By Kevin Binversie
It is often said that taking federal money comes with strings. But sometimes, you begin to wonder if the government is creating strings just to mess with you.
As part of the 2009 American Recovery and Reinvestment Act, the feds sent the City of Sheboygan more than $2.5 million in stimulus funds. The overwhelming majority of the funds were earmarked for the purchase of five clean-diesel buses and two service vehicles.
Every quarter, government agencies, nonprofits and other organizations that received federal stimulus funds are required to file a report telling the feds how they spent the money and how much money is left.
The Sheboygan project was one of 11 in Wisconsin for which a federal report was not submitted. In all, these projects account for more than $10.5 million in stimulus funds — and landed those agencies on Recovery.gov’s Quarter 4 of 2011 Non-Compliance List.
Is this evidence that billions of dollars in federal stimulus funds have been lost? Is Sheboygan sitting on unused funds? Did it use the funds for some other purpose?
No. According to the projects page on Recovery.gov, the website set up to track stimulus spending, Sheboygan has had the buses and the service vehicles in its fleet for years.
In fact, Recovery.gov shows the City of Sheboygan received all seven vehicles by 2010 — the service vehicles by the end of the summer, the five buses arrived from California-based manufacturer Gillig by the end of autumn.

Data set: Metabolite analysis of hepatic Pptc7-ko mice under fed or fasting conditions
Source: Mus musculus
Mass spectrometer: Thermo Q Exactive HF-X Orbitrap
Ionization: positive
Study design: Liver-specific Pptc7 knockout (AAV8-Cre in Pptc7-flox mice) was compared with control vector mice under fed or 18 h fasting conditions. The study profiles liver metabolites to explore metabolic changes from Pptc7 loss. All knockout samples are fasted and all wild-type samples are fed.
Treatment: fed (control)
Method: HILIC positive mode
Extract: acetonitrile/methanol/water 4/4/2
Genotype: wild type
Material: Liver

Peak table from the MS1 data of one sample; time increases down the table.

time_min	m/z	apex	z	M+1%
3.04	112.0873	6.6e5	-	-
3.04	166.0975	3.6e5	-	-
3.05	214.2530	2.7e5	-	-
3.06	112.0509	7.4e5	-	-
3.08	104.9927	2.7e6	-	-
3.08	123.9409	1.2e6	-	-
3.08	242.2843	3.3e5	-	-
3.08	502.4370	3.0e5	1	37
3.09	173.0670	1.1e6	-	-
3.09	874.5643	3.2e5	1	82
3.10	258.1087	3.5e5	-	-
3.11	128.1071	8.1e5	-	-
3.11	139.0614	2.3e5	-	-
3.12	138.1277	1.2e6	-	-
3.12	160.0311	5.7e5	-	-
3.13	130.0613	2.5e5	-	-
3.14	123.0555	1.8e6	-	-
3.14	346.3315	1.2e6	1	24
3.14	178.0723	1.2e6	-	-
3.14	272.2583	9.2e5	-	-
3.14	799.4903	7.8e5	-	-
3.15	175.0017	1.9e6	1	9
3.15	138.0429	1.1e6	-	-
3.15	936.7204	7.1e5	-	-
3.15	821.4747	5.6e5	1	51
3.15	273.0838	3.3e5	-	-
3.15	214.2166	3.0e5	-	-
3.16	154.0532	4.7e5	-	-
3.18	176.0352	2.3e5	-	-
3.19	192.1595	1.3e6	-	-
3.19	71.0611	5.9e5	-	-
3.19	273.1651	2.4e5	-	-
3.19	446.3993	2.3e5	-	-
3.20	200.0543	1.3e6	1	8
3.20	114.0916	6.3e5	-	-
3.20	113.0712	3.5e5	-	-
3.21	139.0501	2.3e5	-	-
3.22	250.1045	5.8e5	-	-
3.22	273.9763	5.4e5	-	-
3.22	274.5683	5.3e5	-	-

Since then, with about $70,000 remaining on the grant, quarterly reports from the Sheboygan Transit Authority to the federal government have consisted of the following words according to Recovery.gov: “NO ACTIVITY SINCE LAST UPDATE.”
Similar non-compliance reports came in from Green Bay, Eau Claire and Appleton. Like Sheboygan, they bought new buses years ago for their transit authorities with stimulus funds, and all have nominal amounts remaining on their grants.
How did Sheboygan end up on the list? It missed the late December filing deadline when its last director retired at the end of 2011. This led to the report not being filed on time.
The purpose of the non-compliance list is to help the federal government keep track of stimulus funds and — as Recovery.gov announces prominently on its website — to help prevent “fraud, waste and abuse.” But there’s something amusing about the image of a federal bureaucrat taking the time to report that people with no activity on their federal account failed to report that they’d done nothing with their few remaining funds.
How many municipal governments, private companies and third-party groups with small amounts of stimulus funds left have to go through this red tape?
Local officials are understanding.
“It’s a little redundant, but I understand why it has to be done,” said Tracy Robinson, Sheboygan’s new transit authority director. “This is a lot of money we’ve been handed here, and they want to know what we’ve done with it.”
Yes, but the feds could oversee these funds in other ways. Why doesn’t the federal government allow for refunds to the treasury if projects came under budget? Or award local officials who were extra frugal with their allotments?
Until some sort of change in that policy, those with remaining stimulus funds have a debit card full of taxpayer dollars they can use until it is dried up. Take Sheboygan: It plans to use the remaining stimulus money to purchase a third service vehicle this summer.
Why not? It’s not as if we have a federal debt to consider or anything?
Kevin Binversie is a Wisconsin native who has been blogging on the state’s political culture for more than eight years. He has served in the George W. Bush administration from 2007-2009, worked at the Heritage Foundation and has worked on numerous Wisconsin Republican campaigns in various capacities, most recently as research director for Ron Johnson for Senate. Contact him at firstname.lastname@example.org.